News / Asia

Flood Victims in Pakistan in Need of Emergency Shelter

Fresh rains lashed flood-hit Pakistan Sunday, hampering aid efforts and deepening a crisis for the 15 million people affected by the country's worst flooding in decades.

Lisa Schlein

The International Organization for Migration says there is a desperate need for emergency shelter and other relief items in the north and center of Pakistan as floods continue to spread.  The IOM says more shelter will be needed as the floods continue to move from north to south, displacing growing numbers of people downstream in Punjab and Sindh provinces.

Pakistani officials estimate about 250,000 homes in the northwestern part of the country have been destroyed or severely damaged by the floods.  This, they say, has left at least one-and-one-half million people homeless.

To date, the government's National Disaster Management Authority reports more than 50,000 tents have been distributed to affected families.  

The Geneva-based International Organization for Migration is coordinating the distribution of emergency shelter by the government and humanitarian aid agencies.

Brian Kelly, who heads IOM's emergency response unit in Islamabad, says too many people still have no protective cover from the ongoing torrential rains.

"The movement of people has been significant," Kelly said. "Just for Khyber Pakhtunkhwa, there are at least 310 different locations where people have moved to schools, mosques, government buildings, army barracks, stadiums and, what we would call, collective centers.  There are also about five very informal camps and well over 100 spontaneous settlements, primarily located on the roadside, because the road is higher than the surrounding farmland area."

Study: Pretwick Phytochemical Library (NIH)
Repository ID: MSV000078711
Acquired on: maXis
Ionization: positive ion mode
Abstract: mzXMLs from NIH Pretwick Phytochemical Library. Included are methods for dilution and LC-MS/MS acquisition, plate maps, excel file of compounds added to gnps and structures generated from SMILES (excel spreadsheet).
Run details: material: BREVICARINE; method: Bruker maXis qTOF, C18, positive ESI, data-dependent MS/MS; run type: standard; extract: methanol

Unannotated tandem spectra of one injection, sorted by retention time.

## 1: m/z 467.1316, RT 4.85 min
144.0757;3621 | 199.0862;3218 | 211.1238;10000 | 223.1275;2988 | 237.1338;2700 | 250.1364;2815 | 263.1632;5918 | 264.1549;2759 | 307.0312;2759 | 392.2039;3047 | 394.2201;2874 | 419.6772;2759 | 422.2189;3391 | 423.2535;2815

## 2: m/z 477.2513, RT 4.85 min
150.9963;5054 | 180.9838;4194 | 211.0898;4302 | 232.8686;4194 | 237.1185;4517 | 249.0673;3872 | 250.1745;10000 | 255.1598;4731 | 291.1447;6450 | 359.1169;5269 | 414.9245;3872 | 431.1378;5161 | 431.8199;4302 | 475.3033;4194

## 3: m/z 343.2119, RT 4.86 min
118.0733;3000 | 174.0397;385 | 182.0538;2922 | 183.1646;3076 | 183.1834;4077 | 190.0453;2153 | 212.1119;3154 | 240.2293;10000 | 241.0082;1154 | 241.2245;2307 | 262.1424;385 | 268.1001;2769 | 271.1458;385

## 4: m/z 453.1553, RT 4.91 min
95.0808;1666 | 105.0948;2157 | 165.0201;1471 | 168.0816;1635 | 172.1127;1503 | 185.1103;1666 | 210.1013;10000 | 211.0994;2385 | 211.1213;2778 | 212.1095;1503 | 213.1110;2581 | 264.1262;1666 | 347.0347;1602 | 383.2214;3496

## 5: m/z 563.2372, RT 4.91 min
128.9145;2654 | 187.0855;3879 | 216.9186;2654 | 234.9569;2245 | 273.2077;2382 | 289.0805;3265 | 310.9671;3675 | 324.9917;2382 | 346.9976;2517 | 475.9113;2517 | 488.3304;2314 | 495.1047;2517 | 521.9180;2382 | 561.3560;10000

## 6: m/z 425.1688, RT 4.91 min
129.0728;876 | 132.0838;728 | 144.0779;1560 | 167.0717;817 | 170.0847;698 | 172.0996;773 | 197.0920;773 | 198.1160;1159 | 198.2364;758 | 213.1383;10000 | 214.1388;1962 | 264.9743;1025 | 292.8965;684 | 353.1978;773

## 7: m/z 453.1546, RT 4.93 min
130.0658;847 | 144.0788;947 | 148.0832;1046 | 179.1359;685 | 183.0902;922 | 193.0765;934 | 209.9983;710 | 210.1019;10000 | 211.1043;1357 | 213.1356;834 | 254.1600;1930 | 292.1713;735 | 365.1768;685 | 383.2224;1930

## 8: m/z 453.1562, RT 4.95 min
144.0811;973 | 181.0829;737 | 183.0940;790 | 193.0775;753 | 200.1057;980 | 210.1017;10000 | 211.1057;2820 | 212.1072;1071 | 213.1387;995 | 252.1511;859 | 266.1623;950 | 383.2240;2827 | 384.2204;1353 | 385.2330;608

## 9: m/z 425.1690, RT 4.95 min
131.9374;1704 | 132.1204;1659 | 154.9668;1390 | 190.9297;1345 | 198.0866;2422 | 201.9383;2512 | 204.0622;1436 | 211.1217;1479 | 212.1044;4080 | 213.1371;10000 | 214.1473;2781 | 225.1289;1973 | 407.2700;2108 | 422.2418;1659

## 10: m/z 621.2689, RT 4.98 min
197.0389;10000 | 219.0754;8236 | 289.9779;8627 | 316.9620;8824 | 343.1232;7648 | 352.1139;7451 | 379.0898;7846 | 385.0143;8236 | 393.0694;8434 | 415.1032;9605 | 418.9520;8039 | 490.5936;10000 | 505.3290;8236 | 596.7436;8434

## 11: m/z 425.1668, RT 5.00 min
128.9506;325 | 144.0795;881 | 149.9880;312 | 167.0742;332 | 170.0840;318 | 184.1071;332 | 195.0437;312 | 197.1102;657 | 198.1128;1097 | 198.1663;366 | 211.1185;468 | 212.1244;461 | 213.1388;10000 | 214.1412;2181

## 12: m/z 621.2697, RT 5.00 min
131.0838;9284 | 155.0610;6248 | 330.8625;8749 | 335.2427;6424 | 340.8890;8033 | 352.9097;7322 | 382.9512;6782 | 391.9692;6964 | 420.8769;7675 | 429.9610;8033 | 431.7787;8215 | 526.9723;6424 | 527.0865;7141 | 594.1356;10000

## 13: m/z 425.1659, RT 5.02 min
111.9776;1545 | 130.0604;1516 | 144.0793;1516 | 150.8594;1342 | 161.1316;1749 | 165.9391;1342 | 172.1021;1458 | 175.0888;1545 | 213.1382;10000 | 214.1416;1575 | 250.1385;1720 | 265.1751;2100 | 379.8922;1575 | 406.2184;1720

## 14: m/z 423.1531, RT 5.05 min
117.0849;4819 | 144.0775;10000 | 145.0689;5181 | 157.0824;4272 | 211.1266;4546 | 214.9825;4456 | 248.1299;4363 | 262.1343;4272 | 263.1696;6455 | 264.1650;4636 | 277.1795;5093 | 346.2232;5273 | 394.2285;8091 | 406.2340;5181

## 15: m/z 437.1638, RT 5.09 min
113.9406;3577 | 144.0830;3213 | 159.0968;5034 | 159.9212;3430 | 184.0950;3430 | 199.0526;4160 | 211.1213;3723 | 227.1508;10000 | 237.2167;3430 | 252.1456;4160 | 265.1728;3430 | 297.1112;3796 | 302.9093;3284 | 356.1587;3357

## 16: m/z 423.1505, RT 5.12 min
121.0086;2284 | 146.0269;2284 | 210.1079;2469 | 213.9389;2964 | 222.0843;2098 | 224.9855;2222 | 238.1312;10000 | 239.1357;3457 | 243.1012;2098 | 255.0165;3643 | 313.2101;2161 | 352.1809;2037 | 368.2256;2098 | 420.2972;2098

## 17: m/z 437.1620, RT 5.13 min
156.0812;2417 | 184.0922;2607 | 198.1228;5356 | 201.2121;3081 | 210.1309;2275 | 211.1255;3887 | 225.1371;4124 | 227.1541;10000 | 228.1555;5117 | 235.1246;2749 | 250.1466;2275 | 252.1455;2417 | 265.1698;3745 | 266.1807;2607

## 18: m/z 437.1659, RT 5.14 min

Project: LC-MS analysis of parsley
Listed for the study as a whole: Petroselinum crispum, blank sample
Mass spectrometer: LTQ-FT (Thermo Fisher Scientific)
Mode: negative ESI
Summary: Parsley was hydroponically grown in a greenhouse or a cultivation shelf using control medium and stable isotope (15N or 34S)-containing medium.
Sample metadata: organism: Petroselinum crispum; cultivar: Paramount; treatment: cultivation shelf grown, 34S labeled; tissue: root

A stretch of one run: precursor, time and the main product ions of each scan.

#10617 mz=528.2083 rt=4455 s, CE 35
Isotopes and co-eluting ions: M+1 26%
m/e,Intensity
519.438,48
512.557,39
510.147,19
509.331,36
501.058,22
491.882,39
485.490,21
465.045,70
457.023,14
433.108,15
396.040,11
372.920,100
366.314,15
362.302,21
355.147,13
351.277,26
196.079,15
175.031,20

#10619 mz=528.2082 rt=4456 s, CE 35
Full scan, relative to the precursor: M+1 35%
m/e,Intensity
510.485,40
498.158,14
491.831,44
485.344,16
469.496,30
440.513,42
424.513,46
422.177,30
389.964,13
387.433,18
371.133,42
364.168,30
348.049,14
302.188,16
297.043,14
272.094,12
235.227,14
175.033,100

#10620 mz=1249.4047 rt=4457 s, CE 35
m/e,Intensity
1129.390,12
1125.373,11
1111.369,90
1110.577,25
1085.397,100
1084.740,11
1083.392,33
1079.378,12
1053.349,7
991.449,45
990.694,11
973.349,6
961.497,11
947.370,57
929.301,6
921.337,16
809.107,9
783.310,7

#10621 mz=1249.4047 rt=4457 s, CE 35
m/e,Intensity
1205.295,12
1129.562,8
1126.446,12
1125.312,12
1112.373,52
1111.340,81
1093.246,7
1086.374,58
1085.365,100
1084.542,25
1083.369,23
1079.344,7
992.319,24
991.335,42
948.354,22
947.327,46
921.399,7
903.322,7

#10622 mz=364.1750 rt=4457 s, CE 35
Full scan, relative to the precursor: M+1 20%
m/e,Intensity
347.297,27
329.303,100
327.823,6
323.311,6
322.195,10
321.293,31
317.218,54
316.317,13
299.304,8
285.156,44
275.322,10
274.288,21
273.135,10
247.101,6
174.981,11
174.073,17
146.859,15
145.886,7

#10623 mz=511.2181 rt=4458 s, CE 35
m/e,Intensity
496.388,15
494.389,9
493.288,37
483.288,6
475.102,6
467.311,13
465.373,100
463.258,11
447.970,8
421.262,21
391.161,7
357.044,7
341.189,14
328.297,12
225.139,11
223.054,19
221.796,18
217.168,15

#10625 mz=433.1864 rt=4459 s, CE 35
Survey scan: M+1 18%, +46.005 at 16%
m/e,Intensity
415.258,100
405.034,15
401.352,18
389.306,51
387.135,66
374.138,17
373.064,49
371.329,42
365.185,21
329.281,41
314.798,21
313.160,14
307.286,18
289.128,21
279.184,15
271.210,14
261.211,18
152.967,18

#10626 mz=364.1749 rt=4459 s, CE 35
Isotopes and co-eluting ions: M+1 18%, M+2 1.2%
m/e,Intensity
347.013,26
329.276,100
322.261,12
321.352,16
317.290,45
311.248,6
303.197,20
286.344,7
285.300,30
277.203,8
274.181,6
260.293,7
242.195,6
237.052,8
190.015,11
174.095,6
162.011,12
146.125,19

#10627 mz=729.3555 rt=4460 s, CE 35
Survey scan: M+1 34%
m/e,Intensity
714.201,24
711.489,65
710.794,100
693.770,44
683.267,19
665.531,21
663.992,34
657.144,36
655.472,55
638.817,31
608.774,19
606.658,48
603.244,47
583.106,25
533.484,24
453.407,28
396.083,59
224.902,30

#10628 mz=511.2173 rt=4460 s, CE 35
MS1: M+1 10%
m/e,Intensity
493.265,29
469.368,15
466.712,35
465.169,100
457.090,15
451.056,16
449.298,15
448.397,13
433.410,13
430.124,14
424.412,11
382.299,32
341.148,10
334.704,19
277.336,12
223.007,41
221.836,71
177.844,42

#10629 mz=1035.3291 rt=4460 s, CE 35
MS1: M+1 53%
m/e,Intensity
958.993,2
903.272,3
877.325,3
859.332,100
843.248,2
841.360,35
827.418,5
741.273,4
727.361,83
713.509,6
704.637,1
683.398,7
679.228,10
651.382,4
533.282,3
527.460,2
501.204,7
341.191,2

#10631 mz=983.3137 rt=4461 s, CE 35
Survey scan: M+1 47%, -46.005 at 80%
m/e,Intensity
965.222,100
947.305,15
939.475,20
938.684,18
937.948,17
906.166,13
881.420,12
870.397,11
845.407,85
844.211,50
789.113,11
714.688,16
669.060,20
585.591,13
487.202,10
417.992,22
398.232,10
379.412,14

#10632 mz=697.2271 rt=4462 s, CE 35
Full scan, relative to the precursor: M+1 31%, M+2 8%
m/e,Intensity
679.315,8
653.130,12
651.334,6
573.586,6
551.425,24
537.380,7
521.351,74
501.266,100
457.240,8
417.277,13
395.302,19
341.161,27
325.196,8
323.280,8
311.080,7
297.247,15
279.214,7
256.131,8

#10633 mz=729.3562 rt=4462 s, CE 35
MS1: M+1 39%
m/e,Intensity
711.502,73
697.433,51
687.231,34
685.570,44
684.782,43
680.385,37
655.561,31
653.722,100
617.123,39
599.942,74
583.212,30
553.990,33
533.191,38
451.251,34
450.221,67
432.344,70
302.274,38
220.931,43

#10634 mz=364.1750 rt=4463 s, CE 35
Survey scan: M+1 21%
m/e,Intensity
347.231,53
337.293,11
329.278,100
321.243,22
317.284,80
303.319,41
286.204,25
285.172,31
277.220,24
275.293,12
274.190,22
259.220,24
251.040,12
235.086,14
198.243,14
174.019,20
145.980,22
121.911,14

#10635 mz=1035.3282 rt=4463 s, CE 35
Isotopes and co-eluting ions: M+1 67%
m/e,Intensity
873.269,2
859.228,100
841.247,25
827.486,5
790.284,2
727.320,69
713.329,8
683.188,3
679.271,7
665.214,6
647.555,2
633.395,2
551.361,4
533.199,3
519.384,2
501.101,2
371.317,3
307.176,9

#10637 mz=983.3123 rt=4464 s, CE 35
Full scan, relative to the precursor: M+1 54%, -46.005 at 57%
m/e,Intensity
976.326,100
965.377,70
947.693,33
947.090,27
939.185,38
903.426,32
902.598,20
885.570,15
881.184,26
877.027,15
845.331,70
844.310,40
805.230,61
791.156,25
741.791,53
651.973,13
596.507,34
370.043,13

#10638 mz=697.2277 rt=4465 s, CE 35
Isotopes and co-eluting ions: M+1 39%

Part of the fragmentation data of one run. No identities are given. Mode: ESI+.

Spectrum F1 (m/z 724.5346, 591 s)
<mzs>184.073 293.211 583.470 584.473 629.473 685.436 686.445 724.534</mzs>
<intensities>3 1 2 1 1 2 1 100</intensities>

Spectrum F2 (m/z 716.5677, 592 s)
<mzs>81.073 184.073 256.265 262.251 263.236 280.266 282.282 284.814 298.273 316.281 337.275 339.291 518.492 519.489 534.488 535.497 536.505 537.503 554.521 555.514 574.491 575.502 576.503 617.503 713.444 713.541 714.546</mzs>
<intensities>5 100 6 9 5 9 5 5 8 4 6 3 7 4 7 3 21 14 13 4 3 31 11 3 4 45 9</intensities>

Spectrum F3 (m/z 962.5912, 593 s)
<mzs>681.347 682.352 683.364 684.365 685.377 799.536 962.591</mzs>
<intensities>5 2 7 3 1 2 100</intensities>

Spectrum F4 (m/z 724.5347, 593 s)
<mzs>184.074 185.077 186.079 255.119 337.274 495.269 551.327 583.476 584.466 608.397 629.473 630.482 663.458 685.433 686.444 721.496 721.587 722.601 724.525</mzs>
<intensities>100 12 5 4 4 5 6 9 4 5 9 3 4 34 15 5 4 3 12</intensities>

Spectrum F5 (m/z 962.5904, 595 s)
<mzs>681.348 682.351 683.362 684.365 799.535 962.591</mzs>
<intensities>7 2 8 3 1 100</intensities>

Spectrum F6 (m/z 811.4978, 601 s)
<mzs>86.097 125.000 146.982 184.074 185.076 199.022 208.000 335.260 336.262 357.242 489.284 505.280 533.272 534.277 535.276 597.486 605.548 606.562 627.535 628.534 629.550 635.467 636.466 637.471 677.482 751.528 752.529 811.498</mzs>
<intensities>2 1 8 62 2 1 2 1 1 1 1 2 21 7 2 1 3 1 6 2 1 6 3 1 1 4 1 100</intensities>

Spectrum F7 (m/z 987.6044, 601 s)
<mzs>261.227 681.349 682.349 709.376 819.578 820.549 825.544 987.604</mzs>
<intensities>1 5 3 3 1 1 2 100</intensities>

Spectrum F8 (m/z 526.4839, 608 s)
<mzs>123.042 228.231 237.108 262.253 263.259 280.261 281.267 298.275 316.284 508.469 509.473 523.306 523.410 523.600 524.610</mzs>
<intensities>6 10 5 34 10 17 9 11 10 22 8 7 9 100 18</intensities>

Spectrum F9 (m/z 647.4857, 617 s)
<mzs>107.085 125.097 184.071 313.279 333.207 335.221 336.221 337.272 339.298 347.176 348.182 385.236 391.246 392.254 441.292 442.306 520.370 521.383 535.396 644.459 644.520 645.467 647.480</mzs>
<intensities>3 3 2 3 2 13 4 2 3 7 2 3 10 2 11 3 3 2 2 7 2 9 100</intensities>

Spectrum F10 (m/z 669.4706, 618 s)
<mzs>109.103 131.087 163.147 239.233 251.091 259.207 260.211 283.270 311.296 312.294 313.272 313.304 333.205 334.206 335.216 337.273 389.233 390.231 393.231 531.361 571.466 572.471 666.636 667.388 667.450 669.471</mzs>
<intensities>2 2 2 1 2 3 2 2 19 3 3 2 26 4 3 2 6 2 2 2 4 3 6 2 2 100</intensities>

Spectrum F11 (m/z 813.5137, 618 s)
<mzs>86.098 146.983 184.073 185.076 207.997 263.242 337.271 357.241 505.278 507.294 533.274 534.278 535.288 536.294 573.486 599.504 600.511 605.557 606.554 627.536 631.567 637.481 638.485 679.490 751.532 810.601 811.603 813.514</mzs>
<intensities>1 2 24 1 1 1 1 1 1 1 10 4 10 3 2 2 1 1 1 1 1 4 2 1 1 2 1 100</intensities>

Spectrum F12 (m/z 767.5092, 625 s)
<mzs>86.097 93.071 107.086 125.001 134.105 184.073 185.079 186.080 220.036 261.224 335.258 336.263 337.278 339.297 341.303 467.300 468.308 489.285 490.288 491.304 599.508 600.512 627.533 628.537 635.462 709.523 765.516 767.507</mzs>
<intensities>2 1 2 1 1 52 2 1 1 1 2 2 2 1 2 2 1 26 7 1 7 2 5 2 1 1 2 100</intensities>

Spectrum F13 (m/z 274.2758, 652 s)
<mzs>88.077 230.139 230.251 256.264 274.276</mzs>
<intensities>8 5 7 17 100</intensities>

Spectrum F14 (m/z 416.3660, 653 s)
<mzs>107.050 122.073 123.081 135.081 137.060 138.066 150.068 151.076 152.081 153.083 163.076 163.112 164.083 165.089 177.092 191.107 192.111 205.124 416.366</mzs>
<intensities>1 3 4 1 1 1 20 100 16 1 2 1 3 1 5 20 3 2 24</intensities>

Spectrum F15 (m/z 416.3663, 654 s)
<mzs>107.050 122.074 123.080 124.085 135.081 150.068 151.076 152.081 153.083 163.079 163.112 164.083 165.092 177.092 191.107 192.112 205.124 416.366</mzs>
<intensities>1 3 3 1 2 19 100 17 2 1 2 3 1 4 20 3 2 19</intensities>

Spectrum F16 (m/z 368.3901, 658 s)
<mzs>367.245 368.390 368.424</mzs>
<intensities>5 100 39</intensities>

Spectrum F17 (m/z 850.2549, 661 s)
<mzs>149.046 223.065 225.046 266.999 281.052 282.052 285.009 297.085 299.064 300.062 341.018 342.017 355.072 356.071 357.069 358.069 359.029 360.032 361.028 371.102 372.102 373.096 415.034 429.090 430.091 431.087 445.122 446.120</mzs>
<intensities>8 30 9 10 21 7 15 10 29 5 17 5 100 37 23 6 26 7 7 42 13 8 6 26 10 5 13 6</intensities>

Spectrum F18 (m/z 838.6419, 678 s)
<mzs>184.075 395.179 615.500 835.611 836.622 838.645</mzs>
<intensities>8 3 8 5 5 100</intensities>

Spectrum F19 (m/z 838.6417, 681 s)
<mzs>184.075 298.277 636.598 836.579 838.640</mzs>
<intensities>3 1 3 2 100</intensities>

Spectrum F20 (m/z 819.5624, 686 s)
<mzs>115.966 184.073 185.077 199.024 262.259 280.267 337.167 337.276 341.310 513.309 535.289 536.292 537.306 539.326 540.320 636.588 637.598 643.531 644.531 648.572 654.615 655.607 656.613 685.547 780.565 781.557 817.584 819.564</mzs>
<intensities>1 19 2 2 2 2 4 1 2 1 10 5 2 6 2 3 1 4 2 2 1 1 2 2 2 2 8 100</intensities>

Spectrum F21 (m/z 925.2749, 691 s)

Kelly says many people are along the road.  He says they have no assistance and are completely exposed to the stifling heat and rain.  

He says aid agencies on the ground have distributed all of their existing stock.  He says the floods have damaged many of the tents and other shelter material in local warehouses.   

Kelly says aid agencies are hampered by lack of supplies and accessibility to certain areas, but are doing their best to fill the needs of the displaced flood victims.  

"Overall, the strategy is looking at shelter kits," Kelly said. "That is plastic tarpaulins, as well as some rope and other materials, to help people in the extremely overcrowded collective centers, living in the schools, the government buildings and also providing non-food items to them."  

Kelly says it is particularly critical to get tents to the people living in spontaneous settlements along the roadside.  He is appealing to the international community to send tents that meet international standards as quickly as possible.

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